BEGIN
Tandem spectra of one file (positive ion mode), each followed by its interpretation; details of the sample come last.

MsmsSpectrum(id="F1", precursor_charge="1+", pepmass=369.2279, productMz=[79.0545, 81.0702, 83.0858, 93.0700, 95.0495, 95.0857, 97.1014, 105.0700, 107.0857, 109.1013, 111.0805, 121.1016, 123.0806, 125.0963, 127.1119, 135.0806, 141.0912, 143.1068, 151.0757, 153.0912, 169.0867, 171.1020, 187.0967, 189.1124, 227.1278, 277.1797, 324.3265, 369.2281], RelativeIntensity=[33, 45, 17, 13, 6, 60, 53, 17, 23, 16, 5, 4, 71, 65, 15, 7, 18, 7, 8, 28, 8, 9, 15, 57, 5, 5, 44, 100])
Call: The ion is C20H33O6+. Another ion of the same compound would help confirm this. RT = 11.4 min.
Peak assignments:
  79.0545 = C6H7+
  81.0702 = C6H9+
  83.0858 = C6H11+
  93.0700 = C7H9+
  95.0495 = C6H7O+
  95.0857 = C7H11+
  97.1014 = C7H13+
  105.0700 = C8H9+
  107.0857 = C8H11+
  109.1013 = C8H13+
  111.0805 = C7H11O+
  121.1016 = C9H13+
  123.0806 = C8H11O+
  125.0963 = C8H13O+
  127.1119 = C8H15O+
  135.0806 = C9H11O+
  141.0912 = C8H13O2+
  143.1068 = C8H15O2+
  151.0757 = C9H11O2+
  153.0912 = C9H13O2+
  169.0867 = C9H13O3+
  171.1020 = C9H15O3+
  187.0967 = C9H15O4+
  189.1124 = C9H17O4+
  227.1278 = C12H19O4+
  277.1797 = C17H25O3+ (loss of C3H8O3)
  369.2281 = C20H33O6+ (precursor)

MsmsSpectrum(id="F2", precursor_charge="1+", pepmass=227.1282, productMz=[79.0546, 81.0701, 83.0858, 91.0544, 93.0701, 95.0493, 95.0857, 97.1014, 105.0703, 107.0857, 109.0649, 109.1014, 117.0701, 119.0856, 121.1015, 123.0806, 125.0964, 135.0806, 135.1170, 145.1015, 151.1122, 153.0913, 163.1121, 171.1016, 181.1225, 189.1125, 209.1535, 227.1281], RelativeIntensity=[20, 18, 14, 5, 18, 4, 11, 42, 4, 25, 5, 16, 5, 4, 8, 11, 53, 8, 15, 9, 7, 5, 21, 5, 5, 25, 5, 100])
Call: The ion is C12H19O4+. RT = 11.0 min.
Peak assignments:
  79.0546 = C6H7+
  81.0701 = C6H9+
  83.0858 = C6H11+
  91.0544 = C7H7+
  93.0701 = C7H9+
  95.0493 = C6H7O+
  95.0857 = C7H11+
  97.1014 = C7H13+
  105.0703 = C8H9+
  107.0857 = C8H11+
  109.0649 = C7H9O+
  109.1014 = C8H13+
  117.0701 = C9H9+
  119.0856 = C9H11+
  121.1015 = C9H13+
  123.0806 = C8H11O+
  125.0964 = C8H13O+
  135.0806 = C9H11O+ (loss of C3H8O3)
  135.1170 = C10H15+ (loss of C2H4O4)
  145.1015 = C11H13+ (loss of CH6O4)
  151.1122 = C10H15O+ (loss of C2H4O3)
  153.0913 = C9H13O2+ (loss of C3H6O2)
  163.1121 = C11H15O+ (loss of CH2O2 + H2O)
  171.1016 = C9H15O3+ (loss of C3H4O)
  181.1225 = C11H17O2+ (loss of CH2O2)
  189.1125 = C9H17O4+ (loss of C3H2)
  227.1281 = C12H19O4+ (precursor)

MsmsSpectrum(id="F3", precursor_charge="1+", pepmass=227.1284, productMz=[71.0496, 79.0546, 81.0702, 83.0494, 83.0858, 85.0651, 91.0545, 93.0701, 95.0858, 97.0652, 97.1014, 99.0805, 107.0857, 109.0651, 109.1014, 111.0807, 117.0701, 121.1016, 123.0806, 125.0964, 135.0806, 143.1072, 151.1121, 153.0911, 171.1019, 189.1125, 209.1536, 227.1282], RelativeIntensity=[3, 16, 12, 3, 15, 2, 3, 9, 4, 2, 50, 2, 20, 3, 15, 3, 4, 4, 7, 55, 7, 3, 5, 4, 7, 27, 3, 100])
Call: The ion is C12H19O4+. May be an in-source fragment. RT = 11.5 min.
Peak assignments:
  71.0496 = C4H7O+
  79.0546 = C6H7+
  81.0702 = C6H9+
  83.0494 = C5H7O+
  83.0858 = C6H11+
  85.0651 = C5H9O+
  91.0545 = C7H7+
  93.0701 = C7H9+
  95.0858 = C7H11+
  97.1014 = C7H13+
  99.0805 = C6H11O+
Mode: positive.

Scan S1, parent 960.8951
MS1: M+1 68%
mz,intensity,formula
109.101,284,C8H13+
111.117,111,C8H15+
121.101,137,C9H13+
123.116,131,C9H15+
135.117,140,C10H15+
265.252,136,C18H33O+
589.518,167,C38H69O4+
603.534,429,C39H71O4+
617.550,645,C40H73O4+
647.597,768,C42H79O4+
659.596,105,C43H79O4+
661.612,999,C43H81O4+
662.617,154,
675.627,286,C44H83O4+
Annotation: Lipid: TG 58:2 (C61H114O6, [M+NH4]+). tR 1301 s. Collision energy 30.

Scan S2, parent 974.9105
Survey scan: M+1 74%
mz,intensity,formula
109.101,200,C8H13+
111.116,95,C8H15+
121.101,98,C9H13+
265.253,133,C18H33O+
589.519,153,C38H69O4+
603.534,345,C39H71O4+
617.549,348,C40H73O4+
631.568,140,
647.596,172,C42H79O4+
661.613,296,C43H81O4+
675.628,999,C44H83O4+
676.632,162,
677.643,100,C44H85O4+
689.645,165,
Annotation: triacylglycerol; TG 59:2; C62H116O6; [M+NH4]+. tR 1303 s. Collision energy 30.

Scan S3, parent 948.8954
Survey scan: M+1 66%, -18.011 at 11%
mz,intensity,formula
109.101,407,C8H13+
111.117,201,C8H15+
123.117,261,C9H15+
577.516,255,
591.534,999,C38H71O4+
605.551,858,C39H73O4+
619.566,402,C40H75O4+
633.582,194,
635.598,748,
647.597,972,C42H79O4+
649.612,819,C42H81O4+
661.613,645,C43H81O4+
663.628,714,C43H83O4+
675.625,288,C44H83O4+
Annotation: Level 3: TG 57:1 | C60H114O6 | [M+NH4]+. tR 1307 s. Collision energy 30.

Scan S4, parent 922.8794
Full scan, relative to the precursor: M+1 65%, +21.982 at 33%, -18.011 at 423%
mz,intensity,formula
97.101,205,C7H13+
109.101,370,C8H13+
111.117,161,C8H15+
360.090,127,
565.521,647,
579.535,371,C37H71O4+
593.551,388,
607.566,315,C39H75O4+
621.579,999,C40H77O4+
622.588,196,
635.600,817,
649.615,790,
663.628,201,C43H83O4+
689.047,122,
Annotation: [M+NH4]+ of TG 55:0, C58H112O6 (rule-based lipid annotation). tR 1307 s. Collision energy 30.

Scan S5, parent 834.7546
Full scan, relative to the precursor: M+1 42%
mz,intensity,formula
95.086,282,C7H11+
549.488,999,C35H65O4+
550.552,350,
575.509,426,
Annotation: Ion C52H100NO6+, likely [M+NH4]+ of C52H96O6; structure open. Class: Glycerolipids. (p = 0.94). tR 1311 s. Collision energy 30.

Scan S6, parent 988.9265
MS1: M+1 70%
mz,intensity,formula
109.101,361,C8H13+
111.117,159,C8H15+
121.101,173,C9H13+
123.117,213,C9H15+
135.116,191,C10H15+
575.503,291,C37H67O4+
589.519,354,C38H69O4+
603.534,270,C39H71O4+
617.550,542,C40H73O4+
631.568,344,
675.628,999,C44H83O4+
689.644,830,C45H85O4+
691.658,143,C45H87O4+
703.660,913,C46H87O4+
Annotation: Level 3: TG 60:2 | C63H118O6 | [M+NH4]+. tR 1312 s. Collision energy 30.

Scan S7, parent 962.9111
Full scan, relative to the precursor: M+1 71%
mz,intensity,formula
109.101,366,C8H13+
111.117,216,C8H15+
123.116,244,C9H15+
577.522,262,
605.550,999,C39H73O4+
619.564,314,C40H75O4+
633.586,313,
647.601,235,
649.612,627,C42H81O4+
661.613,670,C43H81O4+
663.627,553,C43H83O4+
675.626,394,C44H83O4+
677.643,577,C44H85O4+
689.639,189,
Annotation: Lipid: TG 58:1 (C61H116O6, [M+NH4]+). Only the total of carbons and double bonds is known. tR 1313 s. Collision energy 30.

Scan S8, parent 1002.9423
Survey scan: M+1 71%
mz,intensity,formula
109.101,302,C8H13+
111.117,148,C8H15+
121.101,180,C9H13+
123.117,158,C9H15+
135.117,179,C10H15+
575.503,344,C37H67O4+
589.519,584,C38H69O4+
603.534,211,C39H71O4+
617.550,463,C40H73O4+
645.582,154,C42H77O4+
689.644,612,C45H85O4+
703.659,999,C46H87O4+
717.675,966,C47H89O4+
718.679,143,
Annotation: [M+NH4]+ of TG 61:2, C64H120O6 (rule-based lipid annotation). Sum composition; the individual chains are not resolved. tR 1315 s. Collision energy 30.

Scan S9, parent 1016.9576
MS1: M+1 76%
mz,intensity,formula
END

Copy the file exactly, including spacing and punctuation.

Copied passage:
Tandem spectra of one file (positive ion mode), each followed by its interpretation; details of the sample come last.

MsmsSpectrum(id="F1", precursor_charge="1+", pepmass=369.2279, productMz=[79.0545, 81.0702, 83.0858, 93.0700, 95.0495, 95.0857, 97.1014, 105.0700, 107.0857, 109.1013, 111.0805, 121.1016, 123.0806, 125.0963, 127.1119, 135.0806, 141.0912, 143.1068, 151.0757, 153.0912, 169.0867, 171.1020, 187.0967, 189.1124, 227.1278, 277.1797, 324.3265, 369.2281], RelativeIntensity=[33, 45, 17, 13, 6, 60, 53, 17, 23, 16, 5, 4, 71, 65, 15, 7, 18, 7, 8, 28, 8, 9, 15, 57, 5, 5, 44, 100])
Call: The ion is C20H33O6+. Another ion of the same compound would help confirm this. RT = 11.4 min.
Peak assignments:
  79.0545 = C6H7+
  81.0702 = C6H9+
  83.0858 = C6H11+
  93.0700 = C7H9+
  95.0495 = C6H7O+
  95.0857 = C7H11+
  97.1014 = C7H13+
  105.0700 = C8H9+
  107.0857 = C8H11+
  109.1013 = C8H13+
  111.0805 = C7H11O+
  121.1016 = C9H13+
  123.0806 = C8H11O+
  125.0963 = C8H13O+
  127.1119 = C8H15O+
  135.0806 = C9H11O+
  141.0912 = C8H13O2+
  143.1068 = C8H15O2+
  151.0757 = C9H11O2+
  153.0912 = C9H13O2+
  169.0867 = C9H13O3+
  171.1020 = C9H15O3+
  187.0967 = C9H15O4+
  189.1124 = C9H17O4+
  227.1278 = C12H19O4+
  277.1797 = C17H25O3+ (loss of C3H8O3)
  369.2281 = C20H33O6+ (precursor)

MsmsSpectrum(id="F2", precursor_charge="1+", pepmass=227.1282, productMz=[79.0546, 81.0701, 83.0858, 91.0544, 93.0701, 95.0493, 95.0857, 97.1014, 105.0703, 107.0857, 109.0649, 109.1014, 117.0701, 119.0856, 121.1015, 123.0806, 125.0964, 135.0806, 135.1170, 145.1015, 151.1122, 153.0913, 163.1121, 171.1016, 181.1225, 189.1125, 209.1535, 227.1281], RelativeIntensity=[20, 18, 14, 5, 18, 4, 11, 42, 4, 25, 5, 16, 5, 4, 8, 11, 53, 8, 15, 9, 7, 5, 21, 5, 5, 25, 5, 100])
Call: The ion is C12H19O4+. RT = 11.0 min.
Peak assignments:
  79.0546 = C6H7+
  81.0701 = C6H9+
  83.0858 = C6H11+
  91.0544 = C7H7+
  93.0701 = C7H9+
  95.0493 = C6H7O+
  95.0857 = C7H11+
  97.1014 = C7H13+
  105.0703 = C8H9+
  107.0857 = C8H11+
  109.0649 = C7H9O+
  109.1014 = C8H13+
  117.0701 = C9H9+
  119.0856 = C9H11+
  121.1015 = C9H13+
  123.0806 = C8H11O+
  125.0964 = C8H13O+
  135.0806 = C9H11O+ (loss of C3H8O3)
  135.1170 = C10H15+ (loss of C2H4O4)
  145.1015 = C11H13+ (loss of CH6O4)
  151.1122 = C10H15O+ (loss of C2H4O3)
  153.0913 = C9H13O2+ (loss of C3H6O2)
  163.1121 = C11H15O+ (loss of CH2O2 + H2O)
  171.1016 = C9H15O3+ (loss of C3H4O)
  181.1225 = C11H17O2+ (loss of CH2O2)
  189.1125 = C9H17O4+ (loss of C3H2)
  227.1281 = C12H19O4+ (precursor)

MsmsSpectrum(id="F3", precursor_charge="1+", pepmass=227.1284, productMz=[71.0496, 79.0546, 81.0702, 83.0494, 83.0858, 85.0651, 91.0545, 93.0701, 95.0858, 97.0652, 97.1014, 99.0805, 107.0857, 109.0651, 109.1014, 111.0807, 117.0701, 121.1016, 123.0806, 125.0964, 135.0806, 143.1072, 151.1121, 153.0911, 171.1019, 189.1125, 209.1536, 227.1282], RelativeIntensity=[3, 16, 12, 3, 15, 2, 3, 9, 4, 2, 50, 2, 20, 3, 15, 3, 4, 4, 7, 55, 7, 3, 5, 4, 7, 27, 3, 100])
Call: The ion is C12H19O4+. May be an in-source fragment. RT = 11.5 min.
Peak assignments:
  71.0496 = C4H7O+
  79.0546 = C6H7+
  81.0702 = C6H9+
  83.0494 = C5H7O+
  83.0858 = C6H11+
  85.0651 = C5H9O+
  91.0545 = C7H7+
  93.0701 = C7H9+
  95.0858 = C7H11+
  97.1014 = C7H13+
  99.0805 = C6H11O+
Mode: positive.

Scan S1, parent 960.8951
MS1: M+1 68%
mz,intensity,formula
109.101,284,C8H13+
111.117,111,C8H15+
121.101,137,C9H13+
123.116,131,C9H15+
135.117,140,C10H15+
265.252,136,C18H33O+
589.518,167,C38H69O4+
603.534,429,C39H71O4+
617.550,645,C40H73O4+
647.597,768,C42H79O4+
659.596,105,C43H79O4+
661.612,999,C43H81O4+
662.617,154,
675.627,286,C44H83O4+
Annotation: Lipid: TG 58:2 (C61H114O6, [M+NH4]+). tR 1301 s. Collision energy 30.

Scan S2, parent 974.9105
Survey scan: M+1 74%
mz,intensity,formula
109.101,200,C8H13+
111.116,95,C8H15+
121.101,98,C9H13+
265.253,133,C18H33O+
589.519,153,C38H69O4+
603.534,345,C39H71O4+
617.549,348,C40H73O4+
631.568,140,
647.596,172,C42H79O4+
661.613,296,C43H81O4+
675.628,999,C44H83O4+
676.632,162,
677.643,100,C44H85O4+
689.645,165,
Annotation: triacylglycerol; TG 59:2; C62H116O6; [M+NH4]+. tR 1303 s. Collision energy 30.

Scan S3, parent 948.8954
Survey scan: M+1 66%, -18.011 at 11%
mz,intensity,formula
109.101,407,C8H13+
111.117,201,C8H15+
123.117,261,C9H15+
577.516,255,
591.534,999,C38H71O4+
605.551,858,C39H73O4+
619.566,402,C40H75O4+
633.582,194,
635.598,748,
647.597,972,C42H79O4+
649.612,819,C42H81O4+
661.613,645,C43H81O4+
663.628,714,C43H83O4+
675.625,288,C44H83O4+
Annotation: Level 3: TG 57:1 | C60H114O6 | [M+NH4]+. tR 1307 s. Collision energy 30.

Scan S4, parent 922.8794
Full scan, relative to the precursor: M+1 65%, +21.982 at 33%, -18.011 at 423%
mz,intensity,formula
97.101,205,C7H13+
109.101,370,C8H13+
111.117,161,C8H15+
360.090,127,
565.521,647,
579.535,371,C37H71O4+
593.551,388,
607.566,315,C39H75O4+
621.579,999,C40H77O4+
622.588,196,
635.600,817,
649.615,790,
663.628,201,C43H83O4+
689.047,122,
Annotation: [M+NH4]+ of TG 55:0, C58H112O6 (rule-based lipid annotation). tR 1307 s. Collision energy 30.

Scan S5, parent 834.7546
Full scan, relative to the precursor: M+1 42%
mz,intensity,formula
95.086,282,C7H11+
549.488,999,C35H65O4+
550.552,350,
575.509,426,
Annotation: Ion C52H100NO6+, likely [M+NH4]+ of C52H96O6; structure open. Class: Glycerolipids. (p = 0.94). tR 1311 s. Collision energy 30.

Scan S6, parent 988.9265
MS1: M+1 70%
mz,intensity,formula
109.101,361,C8H13+
111.117,159,C8H15+
121.101,173,C9H13+
123.117,213,C9H15+
135.116,191,C10H15+
575.503,291,C37H67O4+
589.519,354,C38H69O4+
603.534,270,C39H71O4+
617.550,542,C40H73O4+
631.568,344,
675.628,999,C44H83O4+
689.644,830,C45H85O4+
691.658,143,C45H87O4+
703.660,913,C46H87O4+
Annotation: Level 3: TG 60:2 | C63H118O6 | [M+NH4]+. tR 1312 s. Collision energy 30.

Scan S7, parent 962.9111
Full scan, relative to the precursor: M+1 71%
mz,intensity,formula
109.101,366,C8H13+
111.117,216,C8H15+
123.116,244,C9H15+
577.522,262,
605.550,999,C39H73O4+
619.564,314,C40H75O4+
633.586,313,
647.601,235,
649.612,627,C42H81O4+
661.613,670,C43H81O4+
663.627,553,C43H83O4+
675.626,394,C44H83O4+
677.643,577,C44H85O4+
689.639,189,
Annotation: Lipid: TG 58:1 (C61H116O6, [M+NH4]+). Only the total of carbons and double bonds is known. tR 1313 s. Collision energy 30.

Scan S8, parent 1002.9423
Survey scan: M+1 71%
mz,intensity,formula
109.101,302,C8H13+
111.117,148,C8H15+
121.101,180,C9H13+
123.117,158,C9H15+
135.117,179,C10H15+
575.503,344,C37H67O4+
589.519,584,C38H69O4+
603.534,211,C39H71O4+
617.550,463,C40H73O4+
645.582,154,C42H77O4+
689.644,612,C45H85O4+
703.659,999,C46H87O4+
717.675,966,C47H89O4+
718.679,143,
Annotation: [M+NH4]+ of TG 61:2, C64H120O6 (rule-based lipid annotation). Sum composition; the individual chains are not resolved. tR 1315 s. Collision energy 30.

Scan S9, parent 1016.9576
MS1: M+1 76%
mz,intensity,formula